Musical Traditions of the 20thCentury

CD-ROM of the entire output of the magazine, 1983-1999

MT CD 2000


Unsurprisingly, this is not the sort of product which gets reviewed in other magazines, and nor did we feel that it was appropriate to ask one of our own reviewers do attempt the job - for reasons of impartiality.  Moreover, of course, most regular readers will obviously be familiar with much of the content, anyway.

But a few purchasers have taken the trouble to send us their opinions of the CD-ROM, and these will be published here, as they come in.  But one review (for the US magazine Dirty Linen) has been done, so let's have a look at that first.

This CD-ROM is an example of how the web browser - a computer 'user interface' - can change the way we process information.  Want a magazine that integrates text, image and musical clips in an intuitive, easy-to-access way?  You can't find a better example than this.  cdromcov.jpg - 9.2 KAnd while this is pretty low-tech in its overall feel, with far more text than graphics, no video or other bells-and-whistles, and only short sound clips in RealAudio format, the tradeoff is the astonishing amount of information they're able to pack onto one simple CD.  In the 'Articles' section alone, there's a load: two whole books (Dr Mike Brocken's provocative analysis of The British Folk Revival, which is actually his PhD thesis; and Rod Stradling's Traditional Music Discography, a noble effort which covers a wide field and is therefore still far from complete); several very long articles (Keith Summers's Sing, Say or Pay, a survey of traditional music in East Suffolk, was 50 pages when it was available in print,.  and Brocken's Topic Records Discography would be about 75, if the size of the file is any guide); and many articles that, while not so long as those above, are still far longer than anything we could print in Dirty Linen (8,661 words on French Sailor Songs, for example, and 14,197 about English singer Cyril Poacher!).  This tendency toward in-depth analysis is partly because, without the necessity of printing physical magazines and mailing them all over the world, they're able to make articles and reviews much longer than those of us constrained by budgets.  It's also partly because, without the necessity of selling magazines to thousands of people, they can afford to go into far greater detail, and deal with subjects far more arcane, than a relatively mainstream magazine like Dirty Linen can.

Musical Traditions is divided into 'Articles,' 'Reviews,' 'Editorials,' 'News,' 'Letters,' and other typical magazine departments.  A diverting category is 'Enthusiasms,' a series of short articles (only 1,800 words?) on a variety of subjects like Portuguese Fado, American Bluegrass, and the meaning of 'Tradition'.  You won't agree with all the views expressed (well, I certainly don't!) but they will make you think if you let them.  How does it work?  Pretty straightforward, really.  You hit a link from the table of contents to get an article, review or letter - say, Ponte Caffaro Carnevale by Rod and Danny Stradling.  As you read, you get to a spot that says '(Sound Clip)', and you click the nearby RealAudio icon.  Your RealAudio player pops up, you hear the clip, and you keep reading.  Oh, and don't forget to look at the awesome and colorful pictures of this carnival that are sprinkled throughout the text!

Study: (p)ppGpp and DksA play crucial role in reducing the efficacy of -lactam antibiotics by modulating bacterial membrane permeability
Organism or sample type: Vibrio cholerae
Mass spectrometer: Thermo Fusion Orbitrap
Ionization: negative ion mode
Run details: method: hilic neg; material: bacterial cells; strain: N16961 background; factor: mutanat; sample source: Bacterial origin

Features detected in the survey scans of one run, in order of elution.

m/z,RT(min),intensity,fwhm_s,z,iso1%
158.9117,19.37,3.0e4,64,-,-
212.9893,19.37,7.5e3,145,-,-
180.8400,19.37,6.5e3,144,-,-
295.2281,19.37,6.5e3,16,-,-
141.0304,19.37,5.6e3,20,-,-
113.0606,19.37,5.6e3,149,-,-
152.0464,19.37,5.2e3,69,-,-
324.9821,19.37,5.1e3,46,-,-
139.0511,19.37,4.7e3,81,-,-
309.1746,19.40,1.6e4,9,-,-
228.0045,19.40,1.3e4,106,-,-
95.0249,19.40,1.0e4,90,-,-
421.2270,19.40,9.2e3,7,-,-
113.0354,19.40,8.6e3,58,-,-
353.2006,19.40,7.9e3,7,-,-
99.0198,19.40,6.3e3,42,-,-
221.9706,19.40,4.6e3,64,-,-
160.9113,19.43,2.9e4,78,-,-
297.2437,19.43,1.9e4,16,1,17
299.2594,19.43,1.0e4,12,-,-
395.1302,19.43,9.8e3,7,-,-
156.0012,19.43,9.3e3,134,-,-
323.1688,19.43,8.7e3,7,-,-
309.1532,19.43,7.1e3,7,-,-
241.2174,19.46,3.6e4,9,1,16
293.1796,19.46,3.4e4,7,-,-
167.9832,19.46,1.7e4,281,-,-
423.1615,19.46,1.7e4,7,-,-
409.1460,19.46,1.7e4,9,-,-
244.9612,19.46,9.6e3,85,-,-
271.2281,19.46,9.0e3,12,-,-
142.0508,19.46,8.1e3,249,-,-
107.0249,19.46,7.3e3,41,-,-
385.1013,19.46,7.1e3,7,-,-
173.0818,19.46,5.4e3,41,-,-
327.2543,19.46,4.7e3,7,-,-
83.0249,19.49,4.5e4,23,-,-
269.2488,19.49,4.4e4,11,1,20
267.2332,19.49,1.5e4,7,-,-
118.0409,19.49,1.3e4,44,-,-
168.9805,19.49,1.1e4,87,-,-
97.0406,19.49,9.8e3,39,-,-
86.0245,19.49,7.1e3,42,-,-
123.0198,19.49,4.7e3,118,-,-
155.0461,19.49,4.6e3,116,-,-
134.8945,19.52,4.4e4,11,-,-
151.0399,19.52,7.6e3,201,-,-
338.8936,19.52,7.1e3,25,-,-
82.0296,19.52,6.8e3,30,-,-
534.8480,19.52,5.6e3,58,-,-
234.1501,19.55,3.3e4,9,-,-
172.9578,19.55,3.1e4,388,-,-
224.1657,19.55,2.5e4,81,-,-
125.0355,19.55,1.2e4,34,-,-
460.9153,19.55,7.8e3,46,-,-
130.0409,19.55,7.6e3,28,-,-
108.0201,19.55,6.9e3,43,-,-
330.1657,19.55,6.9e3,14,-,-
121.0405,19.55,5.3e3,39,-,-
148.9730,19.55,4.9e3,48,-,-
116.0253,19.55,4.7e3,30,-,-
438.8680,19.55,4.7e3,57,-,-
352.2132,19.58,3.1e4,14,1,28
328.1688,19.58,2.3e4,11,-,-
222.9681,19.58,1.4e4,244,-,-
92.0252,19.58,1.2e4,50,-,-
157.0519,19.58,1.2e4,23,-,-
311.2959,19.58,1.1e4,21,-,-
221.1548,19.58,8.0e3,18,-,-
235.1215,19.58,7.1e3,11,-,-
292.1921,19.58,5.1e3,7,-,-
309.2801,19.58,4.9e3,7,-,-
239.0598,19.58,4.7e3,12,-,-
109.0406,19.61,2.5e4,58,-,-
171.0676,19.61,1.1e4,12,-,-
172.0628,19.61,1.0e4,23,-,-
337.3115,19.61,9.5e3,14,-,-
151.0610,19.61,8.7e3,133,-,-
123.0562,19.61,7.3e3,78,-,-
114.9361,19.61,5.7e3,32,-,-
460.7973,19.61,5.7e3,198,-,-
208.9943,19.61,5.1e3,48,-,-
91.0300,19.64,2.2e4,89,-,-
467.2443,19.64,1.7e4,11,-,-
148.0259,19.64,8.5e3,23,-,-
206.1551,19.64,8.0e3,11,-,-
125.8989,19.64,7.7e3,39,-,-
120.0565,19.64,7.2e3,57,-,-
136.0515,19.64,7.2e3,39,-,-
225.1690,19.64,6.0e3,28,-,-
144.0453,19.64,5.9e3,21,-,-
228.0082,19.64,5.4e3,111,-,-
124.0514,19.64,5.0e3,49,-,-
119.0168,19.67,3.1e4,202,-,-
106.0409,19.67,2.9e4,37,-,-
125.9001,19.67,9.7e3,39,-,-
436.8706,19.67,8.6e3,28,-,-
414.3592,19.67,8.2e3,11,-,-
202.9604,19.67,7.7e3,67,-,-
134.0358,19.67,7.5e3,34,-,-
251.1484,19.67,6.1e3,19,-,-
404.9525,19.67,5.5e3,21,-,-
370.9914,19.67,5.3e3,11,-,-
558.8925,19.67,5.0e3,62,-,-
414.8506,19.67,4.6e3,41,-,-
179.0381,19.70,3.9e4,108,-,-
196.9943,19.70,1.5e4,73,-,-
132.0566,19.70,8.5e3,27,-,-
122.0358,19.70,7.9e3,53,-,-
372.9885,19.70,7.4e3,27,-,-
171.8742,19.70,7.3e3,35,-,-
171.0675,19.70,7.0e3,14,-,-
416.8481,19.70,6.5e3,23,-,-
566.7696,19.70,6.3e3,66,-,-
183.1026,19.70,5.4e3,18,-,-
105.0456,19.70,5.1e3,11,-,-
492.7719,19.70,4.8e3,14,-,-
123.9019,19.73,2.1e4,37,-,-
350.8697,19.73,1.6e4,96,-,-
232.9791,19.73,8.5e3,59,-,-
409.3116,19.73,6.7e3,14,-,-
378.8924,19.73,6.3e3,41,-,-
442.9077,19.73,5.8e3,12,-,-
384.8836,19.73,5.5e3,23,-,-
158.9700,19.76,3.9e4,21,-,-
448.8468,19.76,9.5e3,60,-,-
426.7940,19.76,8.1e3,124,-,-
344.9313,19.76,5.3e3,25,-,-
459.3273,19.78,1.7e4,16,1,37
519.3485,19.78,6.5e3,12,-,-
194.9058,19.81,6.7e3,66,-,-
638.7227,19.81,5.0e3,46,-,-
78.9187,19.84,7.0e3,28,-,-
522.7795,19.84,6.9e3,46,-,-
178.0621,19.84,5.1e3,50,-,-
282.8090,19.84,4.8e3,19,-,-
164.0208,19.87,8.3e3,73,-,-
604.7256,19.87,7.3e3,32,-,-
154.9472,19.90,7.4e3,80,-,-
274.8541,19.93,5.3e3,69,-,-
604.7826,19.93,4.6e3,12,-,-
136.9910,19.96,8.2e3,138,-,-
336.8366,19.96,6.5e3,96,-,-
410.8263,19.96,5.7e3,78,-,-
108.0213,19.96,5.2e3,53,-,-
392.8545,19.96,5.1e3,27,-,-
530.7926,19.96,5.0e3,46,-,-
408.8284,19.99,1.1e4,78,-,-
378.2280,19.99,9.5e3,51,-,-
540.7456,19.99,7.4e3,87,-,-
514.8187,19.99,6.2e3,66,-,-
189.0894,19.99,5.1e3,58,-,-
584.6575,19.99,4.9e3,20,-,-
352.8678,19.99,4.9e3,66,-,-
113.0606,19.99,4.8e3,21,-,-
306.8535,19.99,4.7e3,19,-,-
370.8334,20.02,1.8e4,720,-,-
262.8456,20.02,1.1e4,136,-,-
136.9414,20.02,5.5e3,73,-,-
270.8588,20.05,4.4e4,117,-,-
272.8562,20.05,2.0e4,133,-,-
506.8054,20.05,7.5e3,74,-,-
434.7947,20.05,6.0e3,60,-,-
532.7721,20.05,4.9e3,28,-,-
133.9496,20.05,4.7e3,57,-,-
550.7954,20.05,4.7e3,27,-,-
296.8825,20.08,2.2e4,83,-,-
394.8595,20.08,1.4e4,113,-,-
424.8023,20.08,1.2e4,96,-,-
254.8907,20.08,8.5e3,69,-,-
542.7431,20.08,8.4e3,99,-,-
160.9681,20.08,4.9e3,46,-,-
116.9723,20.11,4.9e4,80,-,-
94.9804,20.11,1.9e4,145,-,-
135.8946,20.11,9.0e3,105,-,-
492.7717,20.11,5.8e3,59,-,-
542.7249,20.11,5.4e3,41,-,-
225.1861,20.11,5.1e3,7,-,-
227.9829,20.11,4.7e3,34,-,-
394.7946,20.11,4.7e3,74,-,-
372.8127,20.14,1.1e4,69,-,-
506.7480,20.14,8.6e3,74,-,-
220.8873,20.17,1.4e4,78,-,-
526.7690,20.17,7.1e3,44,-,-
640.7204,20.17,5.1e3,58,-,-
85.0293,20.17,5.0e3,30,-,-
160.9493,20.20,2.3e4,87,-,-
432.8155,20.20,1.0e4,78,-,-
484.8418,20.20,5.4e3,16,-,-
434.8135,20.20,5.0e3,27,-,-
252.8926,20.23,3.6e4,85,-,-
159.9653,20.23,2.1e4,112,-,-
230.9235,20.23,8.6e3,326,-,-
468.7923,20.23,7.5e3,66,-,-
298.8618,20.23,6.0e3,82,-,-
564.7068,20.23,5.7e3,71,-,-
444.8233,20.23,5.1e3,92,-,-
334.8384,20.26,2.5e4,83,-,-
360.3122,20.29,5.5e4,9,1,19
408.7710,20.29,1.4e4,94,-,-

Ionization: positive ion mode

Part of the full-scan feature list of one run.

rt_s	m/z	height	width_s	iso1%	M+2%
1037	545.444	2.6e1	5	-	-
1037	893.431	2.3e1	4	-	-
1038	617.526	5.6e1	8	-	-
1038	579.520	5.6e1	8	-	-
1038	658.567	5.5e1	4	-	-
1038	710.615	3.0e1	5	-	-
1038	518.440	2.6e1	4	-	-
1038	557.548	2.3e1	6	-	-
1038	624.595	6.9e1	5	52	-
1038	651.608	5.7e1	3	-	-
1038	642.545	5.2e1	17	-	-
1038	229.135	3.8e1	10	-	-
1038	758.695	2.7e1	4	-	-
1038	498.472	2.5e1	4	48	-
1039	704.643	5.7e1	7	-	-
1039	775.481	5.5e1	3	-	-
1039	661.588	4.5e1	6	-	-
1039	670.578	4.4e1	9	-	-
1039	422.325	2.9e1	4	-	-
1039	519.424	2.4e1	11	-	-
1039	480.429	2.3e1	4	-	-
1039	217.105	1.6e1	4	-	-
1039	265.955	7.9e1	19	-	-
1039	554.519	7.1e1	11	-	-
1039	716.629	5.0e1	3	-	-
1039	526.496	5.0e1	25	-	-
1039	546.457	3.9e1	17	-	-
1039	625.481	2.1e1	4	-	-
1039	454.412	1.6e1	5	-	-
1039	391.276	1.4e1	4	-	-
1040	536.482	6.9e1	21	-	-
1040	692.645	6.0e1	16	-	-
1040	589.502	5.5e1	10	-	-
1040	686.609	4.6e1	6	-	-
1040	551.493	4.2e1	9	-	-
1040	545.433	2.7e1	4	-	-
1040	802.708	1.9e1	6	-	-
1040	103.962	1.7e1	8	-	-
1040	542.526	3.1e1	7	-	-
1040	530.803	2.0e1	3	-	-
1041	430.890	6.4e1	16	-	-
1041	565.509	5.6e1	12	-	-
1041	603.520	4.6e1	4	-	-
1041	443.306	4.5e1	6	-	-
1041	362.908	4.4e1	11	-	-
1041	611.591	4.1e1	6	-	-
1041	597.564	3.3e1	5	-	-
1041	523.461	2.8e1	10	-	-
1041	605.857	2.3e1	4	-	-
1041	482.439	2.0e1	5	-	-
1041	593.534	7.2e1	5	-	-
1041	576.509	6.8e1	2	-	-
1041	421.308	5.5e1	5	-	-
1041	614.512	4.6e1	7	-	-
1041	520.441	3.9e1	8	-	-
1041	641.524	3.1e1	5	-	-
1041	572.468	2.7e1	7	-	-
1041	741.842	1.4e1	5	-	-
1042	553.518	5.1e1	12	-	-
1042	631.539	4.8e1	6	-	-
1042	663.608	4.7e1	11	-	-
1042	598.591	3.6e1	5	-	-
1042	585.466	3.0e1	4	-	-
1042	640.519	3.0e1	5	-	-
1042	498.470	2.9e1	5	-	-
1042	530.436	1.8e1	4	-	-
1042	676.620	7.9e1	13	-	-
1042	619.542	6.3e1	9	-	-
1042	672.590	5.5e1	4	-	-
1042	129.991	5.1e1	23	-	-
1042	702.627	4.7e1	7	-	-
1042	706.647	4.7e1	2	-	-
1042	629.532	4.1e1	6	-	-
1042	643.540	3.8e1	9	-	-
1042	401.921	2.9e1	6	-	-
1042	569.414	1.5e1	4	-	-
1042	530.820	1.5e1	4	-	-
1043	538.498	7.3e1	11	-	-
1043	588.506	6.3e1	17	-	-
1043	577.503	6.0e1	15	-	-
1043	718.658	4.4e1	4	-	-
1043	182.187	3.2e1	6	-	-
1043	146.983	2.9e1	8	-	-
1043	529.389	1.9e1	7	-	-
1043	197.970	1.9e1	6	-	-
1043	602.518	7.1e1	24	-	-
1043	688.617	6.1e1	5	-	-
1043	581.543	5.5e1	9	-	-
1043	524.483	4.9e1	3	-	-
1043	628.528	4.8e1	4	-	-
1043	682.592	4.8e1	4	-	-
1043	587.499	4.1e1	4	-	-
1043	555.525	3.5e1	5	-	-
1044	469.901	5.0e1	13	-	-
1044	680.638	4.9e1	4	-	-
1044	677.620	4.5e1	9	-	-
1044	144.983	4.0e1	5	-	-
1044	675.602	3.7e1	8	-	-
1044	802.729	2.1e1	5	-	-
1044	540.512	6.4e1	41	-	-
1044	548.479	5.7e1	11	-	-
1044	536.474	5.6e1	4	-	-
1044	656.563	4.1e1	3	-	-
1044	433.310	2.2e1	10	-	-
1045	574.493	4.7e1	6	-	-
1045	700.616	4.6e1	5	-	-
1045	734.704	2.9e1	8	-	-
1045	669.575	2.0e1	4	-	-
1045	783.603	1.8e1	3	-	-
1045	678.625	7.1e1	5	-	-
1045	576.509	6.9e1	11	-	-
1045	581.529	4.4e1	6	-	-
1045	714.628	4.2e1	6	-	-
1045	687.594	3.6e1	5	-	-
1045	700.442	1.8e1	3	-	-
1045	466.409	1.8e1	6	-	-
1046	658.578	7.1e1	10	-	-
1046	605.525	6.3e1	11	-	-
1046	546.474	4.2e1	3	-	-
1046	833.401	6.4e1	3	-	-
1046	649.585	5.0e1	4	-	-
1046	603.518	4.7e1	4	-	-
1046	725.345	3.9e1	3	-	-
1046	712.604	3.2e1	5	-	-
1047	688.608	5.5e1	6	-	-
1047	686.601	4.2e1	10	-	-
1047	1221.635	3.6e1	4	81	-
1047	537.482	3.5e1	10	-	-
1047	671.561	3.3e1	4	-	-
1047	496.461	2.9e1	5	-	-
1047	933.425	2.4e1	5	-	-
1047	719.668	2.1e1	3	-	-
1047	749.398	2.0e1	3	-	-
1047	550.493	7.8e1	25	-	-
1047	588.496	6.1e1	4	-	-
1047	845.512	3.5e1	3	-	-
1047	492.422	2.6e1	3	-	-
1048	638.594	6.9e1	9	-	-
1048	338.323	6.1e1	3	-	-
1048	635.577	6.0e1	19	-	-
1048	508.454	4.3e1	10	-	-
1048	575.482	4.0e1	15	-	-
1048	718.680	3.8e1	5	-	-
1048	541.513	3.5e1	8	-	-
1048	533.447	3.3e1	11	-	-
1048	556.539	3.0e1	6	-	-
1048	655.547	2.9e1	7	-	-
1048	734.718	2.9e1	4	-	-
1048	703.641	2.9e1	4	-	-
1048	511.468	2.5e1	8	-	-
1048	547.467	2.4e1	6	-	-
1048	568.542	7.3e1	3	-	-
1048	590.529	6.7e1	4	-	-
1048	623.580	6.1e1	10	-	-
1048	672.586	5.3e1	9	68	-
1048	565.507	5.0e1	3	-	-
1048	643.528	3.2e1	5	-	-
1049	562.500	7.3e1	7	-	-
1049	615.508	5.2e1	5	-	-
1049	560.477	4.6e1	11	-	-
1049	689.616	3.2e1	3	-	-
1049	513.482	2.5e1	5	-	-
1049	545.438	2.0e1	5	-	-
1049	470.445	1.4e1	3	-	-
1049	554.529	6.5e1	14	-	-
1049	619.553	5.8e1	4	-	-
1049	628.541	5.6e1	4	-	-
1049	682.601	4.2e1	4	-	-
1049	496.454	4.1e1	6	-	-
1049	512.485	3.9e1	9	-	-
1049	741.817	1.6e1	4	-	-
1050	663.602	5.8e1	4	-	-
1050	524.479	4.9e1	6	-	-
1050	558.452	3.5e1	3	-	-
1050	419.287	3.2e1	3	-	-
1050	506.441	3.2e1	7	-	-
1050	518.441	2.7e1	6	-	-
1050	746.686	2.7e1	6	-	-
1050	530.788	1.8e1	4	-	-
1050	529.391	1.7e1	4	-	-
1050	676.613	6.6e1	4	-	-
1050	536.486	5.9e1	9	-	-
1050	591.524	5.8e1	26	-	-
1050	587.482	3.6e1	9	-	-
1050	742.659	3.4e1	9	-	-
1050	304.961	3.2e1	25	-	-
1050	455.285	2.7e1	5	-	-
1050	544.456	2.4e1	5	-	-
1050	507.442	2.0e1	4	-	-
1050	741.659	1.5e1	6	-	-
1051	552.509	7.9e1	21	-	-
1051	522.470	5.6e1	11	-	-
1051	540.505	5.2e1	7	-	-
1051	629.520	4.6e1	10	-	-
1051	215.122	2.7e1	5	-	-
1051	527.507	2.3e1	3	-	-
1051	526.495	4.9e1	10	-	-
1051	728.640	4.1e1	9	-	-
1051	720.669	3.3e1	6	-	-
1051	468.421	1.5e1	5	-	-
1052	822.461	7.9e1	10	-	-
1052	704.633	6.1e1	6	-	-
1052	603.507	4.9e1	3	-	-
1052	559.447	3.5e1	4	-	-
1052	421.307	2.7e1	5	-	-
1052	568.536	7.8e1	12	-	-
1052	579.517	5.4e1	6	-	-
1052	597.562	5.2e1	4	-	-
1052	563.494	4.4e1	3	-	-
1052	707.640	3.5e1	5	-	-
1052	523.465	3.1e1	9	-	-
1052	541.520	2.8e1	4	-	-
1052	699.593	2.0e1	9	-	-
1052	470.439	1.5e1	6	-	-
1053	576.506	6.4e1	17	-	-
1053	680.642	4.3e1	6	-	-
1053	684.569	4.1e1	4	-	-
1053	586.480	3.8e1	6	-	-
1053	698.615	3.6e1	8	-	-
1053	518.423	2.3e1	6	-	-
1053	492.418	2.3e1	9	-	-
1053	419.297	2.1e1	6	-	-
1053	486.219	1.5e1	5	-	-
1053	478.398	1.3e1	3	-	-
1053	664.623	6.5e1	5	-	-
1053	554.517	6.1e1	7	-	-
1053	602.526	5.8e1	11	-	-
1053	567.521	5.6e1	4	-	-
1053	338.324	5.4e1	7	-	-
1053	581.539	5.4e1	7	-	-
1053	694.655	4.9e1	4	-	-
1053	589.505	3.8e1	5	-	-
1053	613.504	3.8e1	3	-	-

So, is it interesting?.  It depends.  If you're a Dirty Linen reader who's primarily interested in more 'popular' and less 'traditional' forms, eg. Mary-Chapin Carpenter, or King Sunny Ade, or even Fairport Convention, you might not be interested in reading a 6,887-word review article on Rounder's Hammons Family CD, or a 6,282-word profile of Australian Bush band the Wedderburn Old-Timers, or a 4,259-word examination of Christmas Plays on the West Indian Islands of St Kitts and Nevis, or even a 3,367-word interview with English Concertina player Scan Tester.  But if you are committed to the small-scale traditional rather than the mass-market popular, and if your commitment is deep indeed, you will find literally hours and hours of enjoyable reading on this CD.  In fact, I feel a bit guilty reviewing it because I haven't read nearly all of it yet; but I seriously doubt if I'll do so before about 2005.  In other words, it's more bang for your buck than any folk music book you can imagine.

Why should you buy it if it's on the web?  Three reasons, really.  For one, there are thirty articles on the CD that are NOT on the website, as they've filled it out with material from the paper issues of Musical Traditions going back to 1983.  Second, with the CD you don't have to deal with slow downloads of pictures and music from a website in England.  And.  finally, think of all the time you'd be spending online, reading this stuff until 2005.  It'd be cheaper to just buy the disc!

Steve Winick - Dirty Linen #89 - Aug/Sept 2000


I've just taken delivery of the Musical Traditions CD-ROM.  The only word for it is magnificent - please accept my sincere congratulations for the way in which you have made everything so accessible.  It has to be the deal of the new millennium - so much information and pleasure for a tenner.

Thanks again and best regards

John Woodman


Well done with issuing Musical Traditions on CD-ROM - I hope that you get a lot of orders.  God knows, most people have absolutely no idea of the time and mental energy expounded in such projects.  The website still works a treat and is justly winning awards.  Keep up the good work.

Paul Marsh - Forest Tracks Records

Site designed and maintained by Musical Traditions Web Services   Updated: 15.12.02